BERLIN – The way things look now, Germany intends to mark the 50th anniversary of its diplomatic relationship with Israel, the historical reconciliation between the country of the murderers and the country of the murdered, without Israel.
To be more exact, it will mark the anniversary with a selected part of Israel, the one which tells the Germans what they want to hear: How wonderful Germany is and how horrible Israel is.
German Foreign Minister Frank-Walter Steinmeier hosted a reception for the jubilee celebration last Thursday at the Foreign Office in Berlin. He invited an esteemed and distinguished Israeli author and a famous German film director for a discussion in front of an audience of guests.
Only one minor detail was forgotten: The fact that the meeting should be coordinated with the other involved party – the State of Israel. In this case, the Israeli Embassy in Berlin. The Israeli media's representatives in Germany were also invited offhandedly at the last minute.
It's possible that the German diplomacy was busy organizing the secret meeting which was held several hours earlier between Steinmeier and the Iranian foreign minister. And maybe that's what happens when you do things out of a sense of duty.
The production's failures were joined by another troubling issue: The discussion, which was convened to mark the establishment of diplomatic ties with Israel, hardly mentioned the relationship between the two countries.
They spoke about Israel's internal problems, mocked Prime Minister Benjamin Netanyahu as the audience applauded, discussed the Israeli-Palestinian conflict, and mainly the issue chosen for the discussion: Homeland. And there was a good reason for that: The German director invited to the discussion was Edgar Reitz, who directed the huge cinema project about Germany in the 20th century – "Heimat" (homeland).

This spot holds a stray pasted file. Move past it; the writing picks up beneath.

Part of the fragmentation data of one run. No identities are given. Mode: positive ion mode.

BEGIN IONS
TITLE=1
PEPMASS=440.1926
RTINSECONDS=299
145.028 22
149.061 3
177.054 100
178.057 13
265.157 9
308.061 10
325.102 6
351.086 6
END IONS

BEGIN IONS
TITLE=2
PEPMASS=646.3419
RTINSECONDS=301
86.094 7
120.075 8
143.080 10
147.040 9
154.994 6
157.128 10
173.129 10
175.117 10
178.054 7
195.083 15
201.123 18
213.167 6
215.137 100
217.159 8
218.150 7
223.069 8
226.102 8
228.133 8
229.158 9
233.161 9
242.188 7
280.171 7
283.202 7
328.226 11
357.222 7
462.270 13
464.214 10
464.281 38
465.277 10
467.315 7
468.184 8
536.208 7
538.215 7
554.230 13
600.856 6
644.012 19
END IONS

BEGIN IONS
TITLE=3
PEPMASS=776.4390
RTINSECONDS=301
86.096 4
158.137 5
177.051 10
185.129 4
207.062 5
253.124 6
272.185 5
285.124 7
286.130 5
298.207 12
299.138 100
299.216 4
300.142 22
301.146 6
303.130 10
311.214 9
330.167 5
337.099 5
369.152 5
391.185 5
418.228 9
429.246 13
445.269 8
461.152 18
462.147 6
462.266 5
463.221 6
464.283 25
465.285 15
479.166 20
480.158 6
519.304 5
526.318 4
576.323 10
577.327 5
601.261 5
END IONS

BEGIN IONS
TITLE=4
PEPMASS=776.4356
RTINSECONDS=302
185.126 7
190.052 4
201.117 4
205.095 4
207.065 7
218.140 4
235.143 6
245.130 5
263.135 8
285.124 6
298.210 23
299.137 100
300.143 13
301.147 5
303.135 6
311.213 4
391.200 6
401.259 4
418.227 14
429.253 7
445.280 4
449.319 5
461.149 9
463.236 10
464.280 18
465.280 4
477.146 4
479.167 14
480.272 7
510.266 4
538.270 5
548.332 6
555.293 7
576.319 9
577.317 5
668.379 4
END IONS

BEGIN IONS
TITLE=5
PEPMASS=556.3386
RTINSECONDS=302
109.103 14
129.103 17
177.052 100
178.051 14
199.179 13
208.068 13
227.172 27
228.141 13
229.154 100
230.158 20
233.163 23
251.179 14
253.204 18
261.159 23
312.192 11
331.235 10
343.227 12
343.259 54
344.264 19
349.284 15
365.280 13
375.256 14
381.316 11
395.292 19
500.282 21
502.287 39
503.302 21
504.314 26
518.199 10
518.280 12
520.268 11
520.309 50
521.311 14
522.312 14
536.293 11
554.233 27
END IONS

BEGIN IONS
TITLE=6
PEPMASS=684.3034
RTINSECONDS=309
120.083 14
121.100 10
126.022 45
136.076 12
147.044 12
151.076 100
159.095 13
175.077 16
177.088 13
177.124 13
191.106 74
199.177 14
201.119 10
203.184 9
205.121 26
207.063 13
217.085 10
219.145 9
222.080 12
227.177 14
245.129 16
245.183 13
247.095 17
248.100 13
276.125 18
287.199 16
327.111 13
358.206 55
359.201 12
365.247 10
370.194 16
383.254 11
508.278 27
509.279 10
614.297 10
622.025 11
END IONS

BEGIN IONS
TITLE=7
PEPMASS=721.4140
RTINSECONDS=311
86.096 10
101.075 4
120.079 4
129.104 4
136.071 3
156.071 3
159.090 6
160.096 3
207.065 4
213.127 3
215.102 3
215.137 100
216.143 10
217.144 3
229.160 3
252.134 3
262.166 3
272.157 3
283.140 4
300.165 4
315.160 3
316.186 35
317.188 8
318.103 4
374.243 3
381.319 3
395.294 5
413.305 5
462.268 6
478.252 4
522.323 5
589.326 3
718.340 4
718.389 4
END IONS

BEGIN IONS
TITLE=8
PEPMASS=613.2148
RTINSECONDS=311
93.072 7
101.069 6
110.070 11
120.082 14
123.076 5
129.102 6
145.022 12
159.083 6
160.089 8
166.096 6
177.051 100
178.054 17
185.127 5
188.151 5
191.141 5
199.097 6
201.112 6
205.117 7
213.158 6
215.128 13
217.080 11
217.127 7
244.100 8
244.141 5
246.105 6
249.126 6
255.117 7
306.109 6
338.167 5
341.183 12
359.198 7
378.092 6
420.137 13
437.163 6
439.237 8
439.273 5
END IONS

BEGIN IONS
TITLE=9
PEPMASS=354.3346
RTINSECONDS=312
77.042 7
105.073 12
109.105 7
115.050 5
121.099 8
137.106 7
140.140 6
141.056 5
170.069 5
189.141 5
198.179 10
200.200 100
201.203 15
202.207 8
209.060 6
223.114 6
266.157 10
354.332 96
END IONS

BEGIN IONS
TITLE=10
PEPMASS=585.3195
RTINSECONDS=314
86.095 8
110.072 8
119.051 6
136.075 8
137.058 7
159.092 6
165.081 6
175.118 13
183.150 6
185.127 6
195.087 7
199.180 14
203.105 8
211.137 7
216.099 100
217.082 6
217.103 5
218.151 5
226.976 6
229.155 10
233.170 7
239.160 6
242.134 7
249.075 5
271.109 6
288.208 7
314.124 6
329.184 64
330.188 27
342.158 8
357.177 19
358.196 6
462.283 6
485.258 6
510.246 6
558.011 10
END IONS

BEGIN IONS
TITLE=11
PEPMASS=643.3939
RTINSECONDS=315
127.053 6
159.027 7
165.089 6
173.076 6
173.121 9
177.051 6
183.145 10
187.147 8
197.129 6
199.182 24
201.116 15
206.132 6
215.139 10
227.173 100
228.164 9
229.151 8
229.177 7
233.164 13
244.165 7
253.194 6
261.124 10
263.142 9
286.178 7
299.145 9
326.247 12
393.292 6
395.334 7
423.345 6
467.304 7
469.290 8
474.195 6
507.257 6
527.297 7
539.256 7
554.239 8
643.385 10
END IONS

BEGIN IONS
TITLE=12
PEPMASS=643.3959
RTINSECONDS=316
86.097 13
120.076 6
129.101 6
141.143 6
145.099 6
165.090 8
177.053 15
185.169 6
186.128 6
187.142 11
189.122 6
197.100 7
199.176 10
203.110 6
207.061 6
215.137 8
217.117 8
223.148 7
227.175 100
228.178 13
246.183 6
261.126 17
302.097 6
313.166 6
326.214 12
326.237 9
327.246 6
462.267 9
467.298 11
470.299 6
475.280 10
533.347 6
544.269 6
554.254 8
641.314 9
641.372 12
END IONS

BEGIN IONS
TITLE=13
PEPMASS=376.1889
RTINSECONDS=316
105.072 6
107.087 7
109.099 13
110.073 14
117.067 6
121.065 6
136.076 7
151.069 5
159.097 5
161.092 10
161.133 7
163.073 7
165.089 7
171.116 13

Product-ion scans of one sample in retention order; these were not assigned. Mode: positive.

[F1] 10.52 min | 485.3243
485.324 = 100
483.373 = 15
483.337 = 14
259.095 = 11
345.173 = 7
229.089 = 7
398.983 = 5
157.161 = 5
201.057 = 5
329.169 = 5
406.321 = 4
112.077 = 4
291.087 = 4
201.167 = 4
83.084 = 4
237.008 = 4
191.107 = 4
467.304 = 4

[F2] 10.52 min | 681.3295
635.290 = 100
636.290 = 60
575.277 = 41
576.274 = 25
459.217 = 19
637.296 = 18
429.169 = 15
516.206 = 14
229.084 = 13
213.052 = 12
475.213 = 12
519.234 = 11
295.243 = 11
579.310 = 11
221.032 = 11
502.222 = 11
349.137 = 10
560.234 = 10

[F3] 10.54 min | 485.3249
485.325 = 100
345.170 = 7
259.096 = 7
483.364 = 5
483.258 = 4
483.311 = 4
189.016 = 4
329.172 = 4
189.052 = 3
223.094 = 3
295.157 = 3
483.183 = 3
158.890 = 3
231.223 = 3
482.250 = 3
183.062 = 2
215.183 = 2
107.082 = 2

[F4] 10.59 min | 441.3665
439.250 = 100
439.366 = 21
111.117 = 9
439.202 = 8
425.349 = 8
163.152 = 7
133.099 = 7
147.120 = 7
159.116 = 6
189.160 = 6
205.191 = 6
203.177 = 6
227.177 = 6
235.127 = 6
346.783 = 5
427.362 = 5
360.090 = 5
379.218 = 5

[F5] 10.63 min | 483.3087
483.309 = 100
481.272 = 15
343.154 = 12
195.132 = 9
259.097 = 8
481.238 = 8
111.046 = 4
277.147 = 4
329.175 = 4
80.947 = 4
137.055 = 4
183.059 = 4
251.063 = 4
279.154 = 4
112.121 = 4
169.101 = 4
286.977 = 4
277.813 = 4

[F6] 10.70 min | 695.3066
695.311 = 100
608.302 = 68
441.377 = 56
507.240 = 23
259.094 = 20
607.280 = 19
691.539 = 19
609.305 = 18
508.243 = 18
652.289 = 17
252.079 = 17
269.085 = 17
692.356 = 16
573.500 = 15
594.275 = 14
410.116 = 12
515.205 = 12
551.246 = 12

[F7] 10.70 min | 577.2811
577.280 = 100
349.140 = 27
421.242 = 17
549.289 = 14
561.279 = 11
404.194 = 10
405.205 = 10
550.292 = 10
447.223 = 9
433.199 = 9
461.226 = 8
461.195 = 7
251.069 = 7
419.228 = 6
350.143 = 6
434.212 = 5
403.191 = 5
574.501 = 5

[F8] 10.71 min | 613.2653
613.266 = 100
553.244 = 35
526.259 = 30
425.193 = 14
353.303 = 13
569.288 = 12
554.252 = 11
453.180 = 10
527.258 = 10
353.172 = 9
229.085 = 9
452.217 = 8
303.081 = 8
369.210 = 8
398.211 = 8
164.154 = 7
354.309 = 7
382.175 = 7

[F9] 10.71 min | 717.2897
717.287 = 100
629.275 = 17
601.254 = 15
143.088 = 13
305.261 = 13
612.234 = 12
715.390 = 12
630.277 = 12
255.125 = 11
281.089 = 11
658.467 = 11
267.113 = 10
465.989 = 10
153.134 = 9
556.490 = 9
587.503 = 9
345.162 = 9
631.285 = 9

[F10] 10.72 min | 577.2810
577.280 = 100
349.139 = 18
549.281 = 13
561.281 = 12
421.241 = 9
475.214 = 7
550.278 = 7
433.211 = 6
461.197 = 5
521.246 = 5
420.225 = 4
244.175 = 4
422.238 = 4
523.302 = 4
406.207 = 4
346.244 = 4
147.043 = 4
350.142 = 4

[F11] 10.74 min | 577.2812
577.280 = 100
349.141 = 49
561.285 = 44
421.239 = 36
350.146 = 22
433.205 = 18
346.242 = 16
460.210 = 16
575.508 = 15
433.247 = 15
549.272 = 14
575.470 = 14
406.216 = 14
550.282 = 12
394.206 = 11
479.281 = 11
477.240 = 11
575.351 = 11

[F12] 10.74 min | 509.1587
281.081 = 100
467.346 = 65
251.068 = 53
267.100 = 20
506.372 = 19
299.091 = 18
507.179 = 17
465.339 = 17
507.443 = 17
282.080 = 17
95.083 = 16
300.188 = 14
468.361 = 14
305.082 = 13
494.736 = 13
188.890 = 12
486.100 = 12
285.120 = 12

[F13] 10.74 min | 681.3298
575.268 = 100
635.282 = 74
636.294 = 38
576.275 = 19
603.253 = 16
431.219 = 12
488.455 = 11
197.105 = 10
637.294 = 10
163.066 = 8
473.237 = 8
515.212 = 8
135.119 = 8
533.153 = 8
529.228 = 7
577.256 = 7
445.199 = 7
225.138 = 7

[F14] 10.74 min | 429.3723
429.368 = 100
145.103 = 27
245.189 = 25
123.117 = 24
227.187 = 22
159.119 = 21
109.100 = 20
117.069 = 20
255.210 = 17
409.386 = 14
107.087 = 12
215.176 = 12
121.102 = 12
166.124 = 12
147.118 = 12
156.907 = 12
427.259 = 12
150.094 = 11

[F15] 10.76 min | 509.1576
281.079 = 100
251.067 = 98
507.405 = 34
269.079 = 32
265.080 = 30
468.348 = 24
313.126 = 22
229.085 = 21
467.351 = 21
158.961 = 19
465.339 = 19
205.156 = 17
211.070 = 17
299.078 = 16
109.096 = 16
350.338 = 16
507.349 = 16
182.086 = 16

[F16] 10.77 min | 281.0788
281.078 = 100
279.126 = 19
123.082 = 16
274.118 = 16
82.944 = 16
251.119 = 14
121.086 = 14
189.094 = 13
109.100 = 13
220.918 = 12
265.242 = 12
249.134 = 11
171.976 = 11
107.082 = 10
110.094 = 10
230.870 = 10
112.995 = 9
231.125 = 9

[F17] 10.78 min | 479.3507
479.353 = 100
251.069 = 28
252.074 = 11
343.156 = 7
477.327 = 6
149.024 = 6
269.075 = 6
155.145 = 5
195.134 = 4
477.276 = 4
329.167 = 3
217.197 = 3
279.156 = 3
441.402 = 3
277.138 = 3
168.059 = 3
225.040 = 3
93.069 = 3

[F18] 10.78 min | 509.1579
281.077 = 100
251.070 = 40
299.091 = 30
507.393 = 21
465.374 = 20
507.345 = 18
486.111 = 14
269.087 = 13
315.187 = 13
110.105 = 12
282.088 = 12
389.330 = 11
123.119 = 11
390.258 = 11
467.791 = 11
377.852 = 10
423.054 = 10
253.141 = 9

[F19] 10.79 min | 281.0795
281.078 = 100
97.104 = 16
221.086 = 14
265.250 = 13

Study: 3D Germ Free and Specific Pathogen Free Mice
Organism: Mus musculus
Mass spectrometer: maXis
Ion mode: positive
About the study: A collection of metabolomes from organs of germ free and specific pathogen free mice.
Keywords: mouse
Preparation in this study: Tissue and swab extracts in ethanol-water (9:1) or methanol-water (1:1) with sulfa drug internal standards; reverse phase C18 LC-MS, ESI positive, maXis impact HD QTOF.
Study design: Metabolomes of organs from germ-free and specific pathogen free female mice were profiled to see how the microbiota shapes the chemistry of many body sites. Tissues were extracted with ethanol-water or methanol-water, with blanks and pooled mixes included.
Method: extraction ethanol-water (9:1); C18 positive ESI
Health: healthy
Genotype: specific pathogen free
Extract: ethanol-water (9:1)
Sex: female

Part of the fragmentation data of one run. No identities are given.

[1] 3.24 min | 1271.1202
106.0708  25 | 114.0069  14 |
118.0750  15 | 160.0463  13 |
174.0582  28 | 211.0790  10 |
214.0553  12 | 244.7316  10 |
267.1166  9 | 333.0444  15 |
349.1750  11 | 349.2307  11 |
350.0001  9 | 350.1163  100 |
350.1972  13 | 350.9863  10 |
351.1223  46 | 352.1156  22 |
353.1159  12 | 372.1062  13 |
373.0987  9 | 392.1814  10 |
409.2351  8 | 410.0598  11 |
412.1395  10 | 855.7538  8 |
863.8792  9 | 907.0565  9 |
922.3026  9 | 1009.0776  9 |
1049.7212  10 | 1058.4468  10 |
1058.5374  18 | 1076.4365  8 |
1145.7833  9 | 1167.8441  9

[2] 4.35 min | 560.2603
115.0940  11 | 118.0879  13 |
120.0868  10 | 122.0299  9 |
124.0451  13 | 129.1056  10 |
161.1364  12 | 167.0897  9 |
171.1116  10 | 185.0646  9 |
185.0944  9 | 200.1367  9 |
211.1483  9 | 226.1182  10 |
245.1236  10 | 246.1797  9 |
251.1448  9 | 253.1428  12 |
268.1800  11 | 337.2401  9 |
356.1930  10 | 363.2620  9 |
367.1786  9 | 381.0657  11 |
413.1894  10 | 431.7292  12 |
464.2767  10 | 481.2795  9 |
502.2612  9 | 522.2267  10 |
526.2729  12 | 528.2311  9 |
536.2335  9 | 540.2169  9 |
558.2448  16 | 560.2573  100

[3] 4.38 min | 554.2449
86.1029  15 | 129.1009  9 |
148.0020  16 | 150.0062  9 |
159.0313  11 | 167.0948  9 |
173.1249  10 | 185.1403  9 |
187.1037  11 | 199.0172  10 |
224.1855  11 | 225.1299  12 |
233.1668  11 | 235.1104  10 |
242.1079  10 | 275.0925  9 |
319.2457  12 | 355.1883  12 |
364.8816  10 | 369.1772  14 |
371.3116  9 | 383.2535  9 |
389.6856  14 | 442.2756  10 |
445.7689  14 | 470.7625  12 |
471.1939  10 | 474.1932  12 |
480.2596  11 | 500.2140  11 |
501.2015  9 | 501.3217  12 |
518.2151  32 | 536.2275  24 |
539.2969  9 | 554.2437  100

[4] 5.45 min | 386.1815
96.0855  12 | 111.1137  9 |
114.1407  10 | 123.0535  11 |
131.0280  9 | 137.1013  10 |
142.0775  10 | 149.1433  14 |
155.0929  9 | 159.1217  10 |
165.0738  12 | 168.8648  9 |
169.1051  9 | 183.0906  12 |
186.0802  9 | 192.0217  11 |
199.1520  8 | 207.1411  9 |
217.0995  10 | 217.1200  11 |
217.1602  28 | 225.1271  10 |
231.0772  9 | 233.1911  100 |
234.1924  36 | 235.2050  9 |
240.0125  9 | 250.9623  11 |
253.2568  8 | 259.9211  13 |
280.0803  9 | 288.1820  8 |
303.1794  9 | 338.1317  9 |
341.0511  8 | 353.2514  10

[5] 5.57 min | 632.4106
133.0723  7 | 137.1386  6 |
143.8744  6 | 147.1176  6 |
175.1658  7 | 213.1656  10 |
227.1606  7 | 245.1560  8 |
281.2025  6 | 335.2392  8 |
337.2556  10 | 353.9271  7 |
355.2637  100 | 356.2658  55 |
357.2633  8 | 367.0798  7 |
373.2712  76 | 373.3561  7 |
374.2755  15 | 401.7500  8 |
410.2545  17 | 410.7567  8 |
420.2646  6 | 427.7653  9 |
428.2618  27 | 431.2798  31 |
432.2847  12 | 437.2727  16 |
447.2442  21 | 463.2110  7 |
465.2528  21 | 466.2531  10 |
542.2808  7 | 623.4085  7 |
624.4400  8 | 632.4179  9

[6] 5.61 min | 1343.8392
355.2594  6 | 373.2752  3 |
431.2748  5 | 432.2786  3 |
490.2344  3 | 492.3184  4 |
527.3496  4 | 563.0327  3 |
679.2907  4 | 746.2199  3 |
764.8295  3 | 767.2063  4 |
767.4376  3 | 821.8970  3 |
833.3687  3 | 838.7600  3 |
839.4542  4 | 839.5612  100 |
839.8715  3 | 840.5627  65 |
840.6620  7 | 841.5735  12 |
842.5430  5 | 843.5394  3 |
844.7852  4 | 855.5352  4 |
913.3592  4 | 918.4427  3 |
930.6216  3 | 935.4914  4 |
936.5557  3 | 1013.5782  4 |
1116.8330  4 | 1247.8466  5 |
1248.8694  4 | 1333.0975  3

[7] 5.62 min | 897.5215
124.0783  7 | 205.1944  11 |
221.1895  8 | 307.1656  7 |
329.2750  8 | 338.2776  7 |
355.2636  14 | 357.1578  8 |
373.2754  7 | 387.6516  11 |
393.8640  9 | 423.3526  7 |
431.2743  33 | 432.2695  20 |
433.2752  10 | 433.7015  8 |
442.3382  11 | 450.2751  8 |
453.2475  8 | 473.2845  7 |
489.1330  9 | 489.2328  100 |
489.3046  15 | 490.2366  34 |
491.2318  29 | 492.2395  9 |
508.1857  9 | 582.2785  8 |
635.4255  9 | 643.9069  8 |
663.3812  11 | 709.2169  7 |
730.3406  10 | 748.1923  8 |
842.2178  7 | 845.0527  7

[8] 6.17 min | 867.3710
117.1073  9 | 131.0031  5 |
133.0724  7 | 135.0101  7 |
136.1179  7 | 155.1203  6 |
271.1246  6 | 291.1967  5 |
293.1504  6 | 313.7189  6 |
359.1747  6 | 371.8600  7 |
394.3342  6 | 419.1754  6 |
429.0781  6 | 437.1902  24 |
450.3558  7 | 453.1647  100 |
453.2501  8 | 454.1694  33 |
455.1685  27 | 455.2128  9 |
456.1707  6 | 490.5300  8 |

One film critic once stated that if an alien ever landed on Planet Earth and wanted to get to know the history of Germany in the previous century, he would have to watch that cinema project. Of course. That way, the alien would learn that the Germans knew nothing about the Holocaust.
Indeed, the German suffering at the end of World War II was one of the issues stressed during the event marking 50 years of Israeli-German ties.
And since the relations with Israel turned into relations of "friendship and partnership," as Steinmeier said, the German minister noted that Germany was careful not to intervene in Israel's internal issues, although it allowed itself to participate in the fiery debate over the Nationality Bill in the past summer and get annoyed when Netanyahu called on France's Jews to immigrate to Israel following the terror attacks in Paris. Steinmeier referred to that call as "irritating."
And so, 50 years after the "reconciliation miracle," Germany is intervening in the internal discussion over the Jewish state's Jewish character and protesting the fact that the Israeli prime minister is calling on Jews to immigrate to the land of Jews. It sounds like a denial of Zionism. But in order to push away such a suspicion, they are making use of Israelis who say the exact same things. If Israelis are saying it, why shouldn't Germans?
Germany invests a lot of money in Israel in order to determine the nature of the dialogue it holds with Israel – in the academia, in the media, in politics. So it's no wonder that a study published last week by German foundation Konrad-Adenauer-Stiftung found that about 70% of Israelis have a positive attitude towards Germany.
A study about the Germans' attitude towards Israel has not been conducted ahead of the 50th anniversary. There is no doubt that the findings of such a survey would have been alarming: While most Israelis have reconciled with the Germans, most Germans feel animosity bordering on hatred towards Israel.
Fifty years of diplomatic ties have led to one-sided reconciliation. And now that Israel has been appeased, it can also be told what to do.